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Clark County clarifies rules for exotic animals

Snake lovers take heart — you get an extra 6 feet of slither in Clark County.

County commissioners passed an ordinance that overhauls its animal control system, including clarifying the rules for exotic animals.

That’s just part of the ordinance, which also is aimed at reducing the number of cats that are euthanized. Commissioners voted unanimously for the measure Tuesday.

There’s good news for snake lovers — to a point. You can have a snake that’s up to 12 feet long and it’s considered a household pet, without being forced to obtain a $50 special permit. That is an increase from 6 feet from the earlier proposal.

That change makes it a little less restrictive, officials said, but there are still other new rules.

“If you buy an anaconda, that’s going to be an exotic animal,” county chief of code enforcement Jason Allswang said.

Another new caveat: It can’t be a venomous serpent.

Violators can be fined $500 to $1,000 and sentenced to as much as six months in jail.

Holly Haley, Nevada state director of The Humane Society of the United States, praised commissioners for the ordinance, which also restricts private ownership of other exotic animals such as chimpanzees and tigers.

The county’s new code for wild and exotic animals has a permit process that requires the animals not be bred. The county also must inspect and approve the location, and the applicant must provide a veterinarian’s statement that the animal is vaccinated and poses no health hazard.

“Clark County has taken a strong first step in bringing Nevada in line with the rest of the country in addressing the serious problem of unqualified people keeping dangerous wild and exotic animals as pets,” Haley said.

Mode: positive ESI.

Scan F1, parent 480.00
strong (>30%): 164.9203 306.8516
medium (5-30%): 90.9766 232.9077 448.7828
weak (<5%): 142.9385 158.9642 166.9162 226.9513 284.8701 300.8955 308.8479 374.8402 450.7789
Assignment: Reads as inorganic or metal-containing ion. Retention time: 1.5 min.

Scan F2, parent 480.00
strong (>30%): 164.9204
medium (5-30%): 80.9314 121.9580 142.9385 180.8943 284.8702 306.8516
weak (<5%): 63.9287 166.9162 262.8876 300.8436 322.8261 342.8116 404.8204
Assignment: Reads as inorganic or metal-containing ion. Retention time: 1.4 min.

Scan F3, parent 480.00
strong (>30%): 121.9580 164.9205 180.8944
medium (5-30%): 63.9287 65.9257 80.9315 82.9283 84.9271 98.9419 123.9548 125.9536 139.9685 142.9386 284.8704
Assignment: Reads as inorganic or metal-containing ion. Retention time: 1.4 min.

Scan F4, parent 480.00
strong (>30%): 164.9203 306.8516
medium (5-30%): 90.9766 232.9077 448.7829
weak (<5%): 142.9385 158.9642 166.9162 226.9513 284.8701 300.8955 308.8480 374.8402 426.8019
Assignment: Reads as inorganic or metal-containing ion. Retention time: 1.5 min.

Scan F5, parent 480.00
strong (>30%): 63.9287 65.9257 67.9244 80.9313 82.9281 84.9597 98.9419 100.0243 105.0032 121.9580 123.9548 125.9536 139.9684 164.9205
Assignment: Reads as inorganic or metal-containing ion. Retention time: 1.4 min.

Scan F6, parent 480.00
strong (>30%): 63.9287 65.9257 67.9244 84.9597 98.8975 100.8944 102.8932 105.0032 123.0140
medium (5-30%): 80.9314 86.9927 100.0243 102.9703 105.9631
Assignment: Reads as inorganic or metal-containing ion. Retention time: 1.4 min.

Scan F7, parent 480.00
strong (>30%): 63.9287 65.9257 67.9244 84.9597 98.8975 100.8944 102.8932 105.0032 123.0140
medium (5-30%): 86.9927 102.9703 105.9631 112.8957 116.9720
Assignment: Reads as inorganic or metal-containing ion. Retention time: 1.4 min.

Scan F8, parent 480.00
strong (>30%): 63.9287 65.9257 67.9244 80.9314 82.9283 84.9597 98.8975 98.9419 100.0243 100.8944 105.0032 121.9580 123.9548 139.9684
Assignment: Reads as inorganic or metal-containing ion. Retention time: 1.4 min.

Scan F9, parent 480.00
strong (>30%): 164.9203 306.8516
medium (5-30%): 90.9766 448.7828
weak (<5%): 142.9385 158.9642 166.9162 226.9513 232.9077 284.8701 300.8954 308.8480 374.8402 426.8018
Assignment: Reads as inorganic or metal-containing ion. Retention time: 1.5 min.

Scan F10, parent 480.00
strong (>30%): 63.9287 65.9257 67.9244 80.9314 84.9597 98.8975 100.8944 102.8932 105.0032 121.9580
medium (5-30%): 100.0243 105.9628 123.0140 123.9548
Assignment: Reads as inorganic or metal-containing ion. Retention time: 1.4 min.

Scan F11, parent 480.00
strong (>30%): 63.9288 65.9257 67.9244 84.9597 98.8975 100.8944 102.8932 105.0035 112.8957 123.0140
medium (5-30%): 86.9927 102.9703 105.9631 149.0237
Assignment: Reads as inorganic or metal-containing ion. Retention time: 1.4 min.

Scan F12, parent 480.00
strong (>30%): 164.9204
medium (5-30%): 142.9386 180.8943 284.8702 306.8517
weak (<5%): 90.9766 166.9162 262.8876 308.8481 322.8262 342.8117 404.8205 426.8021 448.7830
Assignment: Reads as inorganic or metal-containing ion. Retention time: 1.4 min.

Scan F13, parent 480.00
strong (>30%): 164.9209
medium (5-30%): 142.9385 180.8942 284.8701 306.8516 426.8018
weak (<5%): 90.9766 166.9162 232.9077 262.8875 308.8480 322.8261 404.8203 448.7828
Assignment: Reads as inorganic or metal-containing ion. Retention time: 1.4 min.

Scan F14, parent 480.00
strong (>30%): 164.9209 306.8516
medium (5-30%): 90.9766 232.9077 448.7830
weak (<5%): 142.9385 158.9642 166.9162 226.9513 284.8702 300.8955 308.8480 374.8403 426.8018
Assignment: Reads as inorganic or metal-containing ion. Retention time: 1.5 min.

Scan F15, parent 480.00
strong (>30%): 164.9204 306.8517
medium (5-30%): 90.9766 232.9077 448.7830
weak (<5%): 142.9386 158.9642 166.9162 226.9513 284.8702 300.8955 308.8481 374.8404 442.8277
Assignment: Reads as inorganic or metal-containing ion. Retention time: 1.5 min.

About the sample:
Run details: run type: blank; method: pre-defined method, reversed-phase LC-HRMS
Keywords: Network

“These animals have costly and complex needs when kept in captivity. They can also cause death, inflict serious injury and spread deadly diseases.”

Several concerns were aired, including one on guinea pigs and whether their bites were on par with bites from other animals.

Allswang said that guinea pigs won’t declared vicious and confiscated after two bites. Under the new ordinance, animal control can declare an animal vicious if it bites someone twice in 18 months.

“We’re not going to be declaring guinea pigs vicious,” he said. “… We’re not going to waste anybody’s time by going after a guinea pig or a rabbit.”

It’s not all about snakes and slithery animals. Under the ordinance, cats without owners that are captured can be returned to their neighborhood and released. That happens once they’ve had checkups, received rabies shots and have been sterilized.

That practice has the goal of reducing the overall cat population over time and euthanizing fewer animals, county officials said.

The ordinance applies only to unincorporated areas of Clark County, not within the city limits of Las Vegas and other incorporated cities.

Contact Ben Botkin at bbotkin@reviewjournal.com or 702-387-2904. Find him on Twitter: @BenBotkin1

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